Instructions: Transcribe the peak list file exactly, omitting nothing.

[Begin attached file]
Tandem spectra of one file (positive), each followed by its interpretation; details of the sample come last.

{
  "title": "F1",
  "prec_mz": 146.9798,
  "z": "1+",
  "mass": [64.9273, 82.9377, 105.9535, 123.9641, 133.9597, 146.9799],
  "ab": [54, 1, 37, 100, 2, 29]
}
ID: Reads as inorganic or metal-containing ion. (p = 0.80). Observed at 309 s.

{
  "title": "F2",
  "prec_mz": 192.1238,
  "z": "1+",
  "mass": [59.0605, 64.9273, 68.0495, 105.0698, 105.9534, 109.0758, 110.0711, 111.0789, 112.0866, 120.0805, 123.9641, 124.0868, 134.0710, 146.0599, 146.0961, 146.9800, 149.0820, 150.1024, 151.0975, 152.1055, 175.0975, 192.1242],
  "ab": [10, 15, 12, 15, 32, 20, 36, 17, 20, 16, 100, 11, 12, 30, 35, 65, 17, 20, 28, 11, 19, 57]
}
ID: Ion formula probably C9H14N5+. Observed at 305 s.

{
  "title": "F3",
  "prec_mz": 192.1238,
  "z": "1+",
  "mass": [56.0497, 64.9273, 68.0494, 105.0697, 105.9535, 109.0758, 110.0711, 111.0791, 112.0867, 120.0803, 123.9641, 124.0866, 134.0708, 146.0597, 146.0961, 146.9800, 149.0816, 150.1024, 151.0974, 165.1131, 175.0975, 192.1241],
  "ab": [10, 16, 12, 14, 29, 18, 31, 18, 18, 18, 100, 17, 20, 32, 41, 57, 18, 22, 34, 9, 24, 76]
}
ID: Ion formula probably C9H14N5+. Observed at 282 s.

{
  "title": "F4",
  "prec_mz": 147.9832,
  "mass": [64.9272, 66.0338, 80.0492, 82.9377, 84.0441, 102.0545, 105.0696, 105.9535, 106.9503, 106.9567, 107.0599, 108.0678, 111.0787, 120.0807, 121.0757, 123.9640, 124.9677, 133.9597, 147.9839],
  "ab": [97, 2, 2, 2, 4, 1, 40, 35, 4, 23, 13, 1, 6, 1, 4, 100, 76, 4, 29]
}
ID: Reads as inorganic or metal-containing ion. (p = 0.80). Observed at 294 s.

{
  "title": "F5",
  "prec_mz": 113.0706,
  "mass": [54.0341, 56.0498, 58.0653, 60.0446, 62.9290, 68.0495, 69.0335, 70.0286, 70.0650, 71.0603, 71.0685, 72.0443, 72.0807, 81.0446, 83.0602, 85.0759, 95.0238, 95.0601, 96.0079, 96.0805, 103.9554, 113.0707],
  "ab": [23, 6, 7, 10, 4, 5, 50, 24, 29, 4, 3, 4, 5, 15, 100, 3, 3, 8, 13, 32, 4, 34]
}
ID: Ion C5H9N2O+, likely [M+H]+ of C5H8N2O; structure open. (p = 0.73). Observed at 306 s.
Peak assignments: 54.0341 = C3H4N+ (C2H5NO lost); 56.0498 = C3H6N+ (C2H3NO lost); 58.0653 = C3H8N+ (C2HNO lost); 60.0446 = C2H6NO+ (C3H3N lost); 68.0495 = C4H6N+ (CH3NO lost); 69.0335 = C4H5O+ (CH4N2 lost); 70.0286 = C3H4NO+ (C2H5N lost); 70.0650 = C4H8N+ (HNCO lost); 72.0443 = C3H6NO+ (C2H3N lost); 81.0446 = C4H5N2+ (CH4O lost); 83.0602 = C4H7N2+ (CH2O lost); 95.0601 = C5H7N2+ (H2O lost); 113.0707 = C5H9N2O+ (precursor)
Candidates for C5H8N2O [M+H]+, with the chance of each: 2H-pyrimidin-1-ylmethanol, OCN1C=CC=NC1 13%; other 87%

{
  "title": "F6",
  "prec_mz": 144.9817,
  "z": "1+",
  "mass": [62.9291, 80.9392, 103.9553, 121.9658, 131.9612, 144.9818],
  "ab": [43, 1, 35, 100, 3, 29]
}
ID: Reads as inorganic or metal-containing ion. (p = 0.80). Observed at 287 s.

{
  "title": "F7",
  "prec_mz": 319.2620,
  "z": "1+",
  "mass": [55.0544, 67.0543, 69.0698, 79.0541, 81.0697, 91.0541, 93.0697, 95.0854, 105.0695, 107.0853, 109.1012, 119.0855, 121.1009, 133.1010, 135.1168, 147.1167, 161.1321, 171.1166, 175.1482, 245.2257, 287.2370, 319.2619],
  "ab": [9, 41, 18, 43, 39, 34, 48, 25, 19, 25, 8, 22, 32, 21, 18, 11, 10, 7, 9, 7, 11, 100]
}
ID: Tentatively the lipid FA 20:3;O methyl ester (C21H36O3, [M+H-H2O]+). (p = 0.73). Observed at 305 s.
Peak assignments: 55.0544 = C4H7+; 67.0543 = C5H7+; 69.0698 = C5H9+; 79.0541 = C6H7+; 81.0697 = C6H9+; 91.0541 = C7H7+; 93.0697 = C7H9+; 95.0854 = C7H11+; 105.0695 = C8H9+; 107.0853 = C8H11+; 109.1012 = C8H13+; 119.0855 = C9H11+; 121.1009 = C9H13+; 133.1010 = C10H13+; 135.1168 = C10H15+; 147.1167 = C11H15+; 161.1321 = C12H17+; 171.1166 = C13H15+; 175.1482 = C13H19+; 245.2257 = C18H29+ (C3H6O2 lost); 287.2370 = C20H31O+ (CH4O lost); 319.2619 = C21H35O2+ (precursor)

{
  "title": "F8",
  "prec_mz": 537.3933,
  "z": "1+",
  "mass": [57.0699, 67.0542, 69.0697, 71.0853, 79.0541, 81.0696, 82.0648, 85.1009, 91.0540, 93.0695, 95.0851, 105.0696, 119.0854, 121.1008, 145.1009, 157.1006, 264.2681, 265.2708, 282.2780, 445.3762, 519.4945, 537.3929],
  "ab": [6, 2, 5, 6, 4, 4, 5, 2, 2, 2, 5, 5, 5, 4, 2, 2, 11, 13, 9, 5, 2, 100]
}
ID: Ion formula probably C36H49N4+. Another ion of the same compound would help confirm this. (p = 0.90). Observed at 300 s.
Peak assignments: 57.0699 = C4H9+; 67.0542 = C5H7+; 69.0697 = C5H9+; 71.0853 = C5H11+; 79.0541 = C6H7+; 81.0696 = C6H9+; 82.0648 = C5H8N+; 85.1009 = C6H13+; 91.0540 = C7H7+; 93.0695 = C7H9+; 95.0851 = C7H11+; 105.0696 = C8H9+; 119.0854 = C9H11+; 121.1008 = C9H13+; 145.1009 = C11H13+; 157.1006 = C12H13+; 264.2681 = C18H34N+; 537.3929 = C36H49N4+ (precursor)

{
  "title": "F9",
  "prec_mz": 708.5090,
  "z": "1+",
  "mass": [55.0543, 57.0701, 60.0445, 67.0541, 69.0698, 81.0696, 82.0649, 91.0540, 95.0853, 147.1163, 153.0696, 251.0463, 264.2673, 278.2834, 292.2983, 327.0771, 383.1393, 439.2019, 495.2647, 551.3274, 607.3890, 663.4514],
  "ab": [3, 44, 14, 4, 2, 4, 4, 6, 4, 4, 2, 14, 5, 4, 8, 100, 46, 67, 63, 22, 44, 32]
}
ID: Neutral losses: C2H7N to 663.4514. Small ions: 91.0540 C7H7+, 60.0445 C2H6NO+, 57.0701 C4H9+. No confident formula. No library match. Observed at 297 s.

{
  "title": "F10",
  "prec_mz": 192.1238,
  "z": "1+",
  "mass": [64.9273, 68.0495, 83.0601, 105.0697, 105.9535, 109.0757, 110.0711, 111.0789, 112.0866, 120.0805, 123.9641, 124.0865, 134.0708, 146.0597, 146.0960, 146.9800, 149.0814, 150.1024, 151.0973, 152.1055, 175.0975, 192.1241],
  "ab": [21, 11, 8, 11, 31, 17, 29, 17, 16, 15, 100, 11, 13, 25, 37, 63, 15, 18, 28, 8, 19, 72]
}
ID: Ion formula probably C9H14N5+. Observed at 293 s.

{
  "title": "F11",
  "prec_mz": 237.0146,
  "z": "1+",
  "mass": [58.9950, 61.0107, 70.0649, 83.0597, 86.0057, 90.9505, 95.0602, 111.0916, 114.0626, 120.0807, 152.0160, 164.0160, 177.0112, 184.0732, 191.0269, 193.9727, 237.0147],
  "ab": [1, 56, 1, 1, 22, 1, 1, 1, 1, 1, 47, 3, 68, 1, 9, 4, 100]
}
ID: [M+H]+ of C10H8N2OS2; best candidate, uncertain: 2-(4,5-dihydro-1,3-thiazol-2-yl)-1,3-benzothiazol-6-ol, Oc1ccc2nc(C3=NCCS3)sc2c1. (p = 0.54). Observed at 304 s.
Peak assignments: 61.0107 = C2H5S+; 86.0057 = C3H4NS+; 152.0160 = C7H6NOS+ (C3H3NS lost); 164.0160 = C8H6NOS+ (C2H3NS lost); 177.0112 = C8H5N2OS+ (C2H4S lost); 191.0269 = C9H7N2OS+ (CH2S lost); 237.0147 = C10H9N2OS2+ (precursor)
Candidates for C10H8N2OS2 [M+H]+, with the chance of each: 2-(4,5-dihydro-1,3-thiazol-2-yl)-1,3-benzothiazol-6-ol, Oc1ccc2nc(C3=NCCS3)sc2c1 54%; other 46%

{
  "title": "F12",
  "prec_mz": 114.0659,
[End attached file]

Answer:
Tandem spectra of one file (positive), each followed by its interpretation; details of the sample come last.

{
  "title": "F1",
  "prec_mz": 146.9798,
  "z": "1+",
  "mass": [64.9273, 82.9377, 105.9535, 123.9641, 133.9597, 146.9799],
  "ab": [54, 1, 37, 100, 2, 29]
}
ID: Reads as inorganic or metal-containing ion. (p = 0.80). Observed at 309 s.

{
  "title": "F2",
  "prec_mz": 192.1238,
  "z": "1+",
  "mass": [59.0605, 64.9273, 68.0495, 105.0698, 105.9534, 109.0758, 110.0711, 111.0789, 112.0866, 120.0805, 123.9641, 124.0868, 134.0710, 146.0599, 146.0961, 146.9800, 149.0820, 150.1024, 151.0975, 152.1055, 175.0975, 192.1242],
  "ab": [10, 15, 12, 15, 32, 20, 36, 17, 20, 16, 100, 11, 12, 30, 35, 65, 17, 20, 28, 11, 19, 57]
}
ID: Ion formula probably C9H14N5+. Observed at 305 s.

{
  "title": "F3",
  "prec_mz": 192.1238,
  "z": "1+",
  "mass": [56.0497, 64.9273, 68.0494, 105.0697, 105.9535, 109.0758, 110.0711, 111.0791, 112.0867, 120.0803, 123.9641, 124.0866, 134.0708, 146.0597, 146.0961, 146.9800, 149.0816, 150.1024, 151.0974, 165.1131, 175.0975, 192.1241],
  "ab": [10, 16, 12, 14, 29, 18, 31, 18, 18, 18, 100, 17, 20, 32, 41, 57, 18, 22, 34, 9, 24, 76]
}
ID: Ion formula probably C9H14N5+. Observed at 282 s.

{
  "title": "F4",
  "prec_mz": 147.9832,
  "mass": [64.9272, 66.0338, 80.0492, 82.9377, 84.0441, 102.0545, 105.0696, 105.9535, 106.9503, 106.9567, 107.0599, 108.0678, 111.0787, 120.0807, 121.0757, 123.9640, 124.9677, 133.9597, 147.9839],
  "ab": [97, 2, 2, 2, 4, 1, 40, 35, 4, 23, 13, 1, 6, 1, 4, 100, 76, 4, 29]
}
ID: Reads as inorganic or metal-containing ion. (p = 0.80). Observed at 294 s.

{
  "title": "F5",
  "prec_mz": 113.0706,
  "mass": [54.0341, 56.0498, 58.0653, 60.0446, 62.9290, 68.0495, 69.0335, 70.0286, 70.0650, 71.0603, 71.0685, 72.0443, 72.0807, 81.0446, 83.0602, 85.0759, 95.0238, 95.0601, 96.0079, 96.0805, 103.9554, 113.0707],
  "ab": [23, 6, 7, 10, 4, 5, 50, 24, 29, 4, 3, 4, 5, 15, 100, 3, 3, 8, 13, 32, 4, 34]
}
ID: Ion C5H9N2O+, likely [M+H]+ of C5H8N2O; structure open. (p = 0.73). Observed at 306 s.
Peak assignments: 54.0341 = C3H4N+ (C2H5NO lost); 56.0498 = C3H6N+ (C2H3NO lost); 58.0653 = C3H8N+ (C2HNO lost); 60.0446 = C2H6NO+ (C3H3N lost); 68.0495 = C4H6N+ (CH3NO lost); 69.0335 = C4H5O+ (CH4N2 lost); 70.0286 = C3H4NO+ (C2H5N lost); 70.0650 = C4H8N+ (HNCO lost); 72.0443 = C3H6NO+ (C2H3N lost); 81.0446 = C4H5N2+ (CH4O lost); 83.0602 = C4H7N2+ (CH2O lost); 95.0601 = C5H7N2+ (H2O lost); 113.0707 = C5H9N2O+ (precursor)
Candidates for C5H8N2O [M+H]+, with the chance of each: 2H-pyrimidin-1-ylmethanol, OCN1C=CC=NC1 13%; other 87%

{
  "title": "F6",
  "prec_mz": 144.9817,
  "z": "1+",
  "mass": [62.9291, 80.9392, 103.9553, 121.9658, 131.9612, 144.9818],
  "ab": [43, 1, 35, 100, 3, 29]
}
ID: Reads as inorganic or metal-containing ion. (p = 0.80). Observed at 287 s.

{
  "title": "F7",
  "prec_mz": 319.2620,
  "z": "1+",
  "mass": [55.0544, 67.0543, 69.0698, 79.0541, 81.0697, 91.0541, 93.0697, 95.0854, 105.0695, 107.0853, 109.1012, 119.0855, 121.1009, 133.1010, 135.1168, 147.1167, 161.1321, 171.1166, 175.1482, 245.2257, 287.2370, 319.2619],
  "ab": [9, 41, 18, 43, 39, 34, 48, 25, 19, 25, 8, 22, 32, 21, 18, 11, 10, 7, 9, 7, 11, 100]
}
ID: Tentatively the lipid FA 20:3;O methyl ester (C21H36O3, [M+H-H2O]+). (p = 0.73). Observed at 305 s.
Peak assignments: 55.0544 = C4H7+; 67.0543 = C5H7+; 69.0698 = C5H9+; 79.0541 = C6H7+; 81.0697 = C6H9+; 91.0541 = C7H7+; 93.0697 = C7H9+; 95.0854 = C7H11+; 105.0695 = C8H9+; 107.0853 = C8H11+; 109.1012 = C8H13+; 119.0855 = C9H11+; 121.1009 = C9H13+; 133.1010 = C10H13+; 135.1168 = C10H15+; 147.1167 = C11H15+; 161.1321 = C12H17+; 171.1166 = C13H15+; 175.1482 = C13H19+; 245.2257 = C18H29+ (C3H6O2 lost); 287.2370 = C20H31O+ (CH4O lost); 319.2619 = C21H35O2+ (precursor)

{
  "title": "F8",
  "prec_mz": 537.3933,
  "z": "1+",
  "mass": [57.0699, 67.0542, 69.0697, 71.0853, 79.0541, 81.0696, 82.0648, 85.1009, 91.0540, 93.0695, 95.0851, 105.0696, 119.0854, 121.1008, 145.1009, 157.1006, 264.2681, 265.2708, 282.2780, 445.3762, 519.4945, 537.3929],
  "ab": [6, 2, 5, 6, 4, 4, 5, 2, 2, 2, 5, 5, 5, 4, 2, 2, 11, 13, 9, 5, 2, 100]
}
ID: Ion formula probably C36H49N4+. Another ion of the same compound would help confirm this. (p = 0.90). Observed at 300 s.
Peak assignments: 57.0699 = C4H9+; 67.0542 = C5H7+; 69.0697 = C5H9+; 71.0853 = C5H11+; 79.0541 = C6H7+; 81.0696 = C6H9+; 82.0648 = C5H8N+; 85.1009 = C6H13+; 91.0540 = C7H7+; 93.0695 = C7H9+; 95.0851 = C7H11+; 105.0696 = C8H9+; 119.0854 = C9H11+; 121.1008 = C9H13+; 145.1009 = C11H13+; 157.1006 = C12H13+; 264.2681 = C18H34N+; 537.3929 = C36H49N4+ (precursor)

{
  "title": "F9",
  "prec_mz": 708.5090,
  "z": "1+",
  "mass": [55.0543, 57.0701, 60.0445, 67.0541, 69.0698, 81.0696, 82.0649, 91.0540, 95.0853, 147.1163, 153.0696, 251.0463, 264.2673, 278.2834, 292.2983, 327.0771, 383.1393, 439.2019, 495.2647, 551.3274, 607.3890, 663.4514],
  "ab": [3, 44, 14, 4, 2, 4, 4, 6, 4, 4, 2, 14, 5, 4, 8, 100, 46, 67, 63, 22, 44, 32]
}
ID: Neutral losses: C2H7N to 663.4514. Small ions: 91.0540 C7H7+, 60.0445 C2H6NO+, 57.0701 C4H9+. No confident formula. No library match. Observed at 297 s.

{
  "title": "F10",
  "prec_mz": 192.1238,
  "z": "1+",
  "mass": [64.9273, 68.0495, 83.0601, 105.0697, 105.9535, 109.0757, 110.0711, 111.0789, 112.0866, 120.0805, 123.9641, 124.0865, 134.0708, 146.0597, 146.0960, 146.9800, 149.0814, 150.1024, 151.0973, 152.1055, 175.0975, 192.1241],
  "ab": [21, 11, 8, 11, 31, 17, 29, 17, 16, 15, 100, 11, 13, 25, 37, 63, 15, 18, 28, 8, 19, 72]
}
ID: Ion formula probably C9H14N5+. Observed at 293 s.

{
  "title": "F11",
  "prec_mz": 237.0146,
  "z": "1+",
  "mass": [58.9950, 61.0107, 70.0649, 83.0597, 86.0057, 90.9505, 95.0602, 111.0916, 114.0626, 120.0807, 152.0160, 164.0160, 177.0112, 184.0732, 191.0269, 193.9727, 237.0147],
  "ab": [1, 56, 1, 1, 22, 1, 1, 1, 1, 1, 47, 3, 68, 1, 9, 4, 100]
}
ID: [M+H]+ of C10H8N2OS2; best candidate, uncertain: 2-(4,5-dihydro-1,3-thiazol-2-yl)-1,3-benzothiazol-6-ol, Oc1ccc2nc(C3=NCCS3)sc2c1. (p = 0.54). Observed at 304 s.
Peak assignments: 61.0107 = C2H5S+; 86.0057 = C3H4NS+; 152.0160 = C7H6NOS+ (C3H3NS lost); 164.0160 = C8H6NOS+ (C2H3NS lost); 177.0112 = C8H5N2OS+ (C2H4S lost); 191.0269 = C9H7N2OS+ (CH2S lost); 237.0147 = C10H9N2OS2+ (precursor)
Candidates for C10H8N2OS2 [M+H]+, with the chance of each: 2-(4,5-dihydro-1,3-thiazol-2-yl)-1,3-benzothiazol-6-ol, Oc1ccc2nc(C3=NCCS3)sc2c1 54%; other 46%

{
  "title": "F12",
  "prec_mz": 114.0659,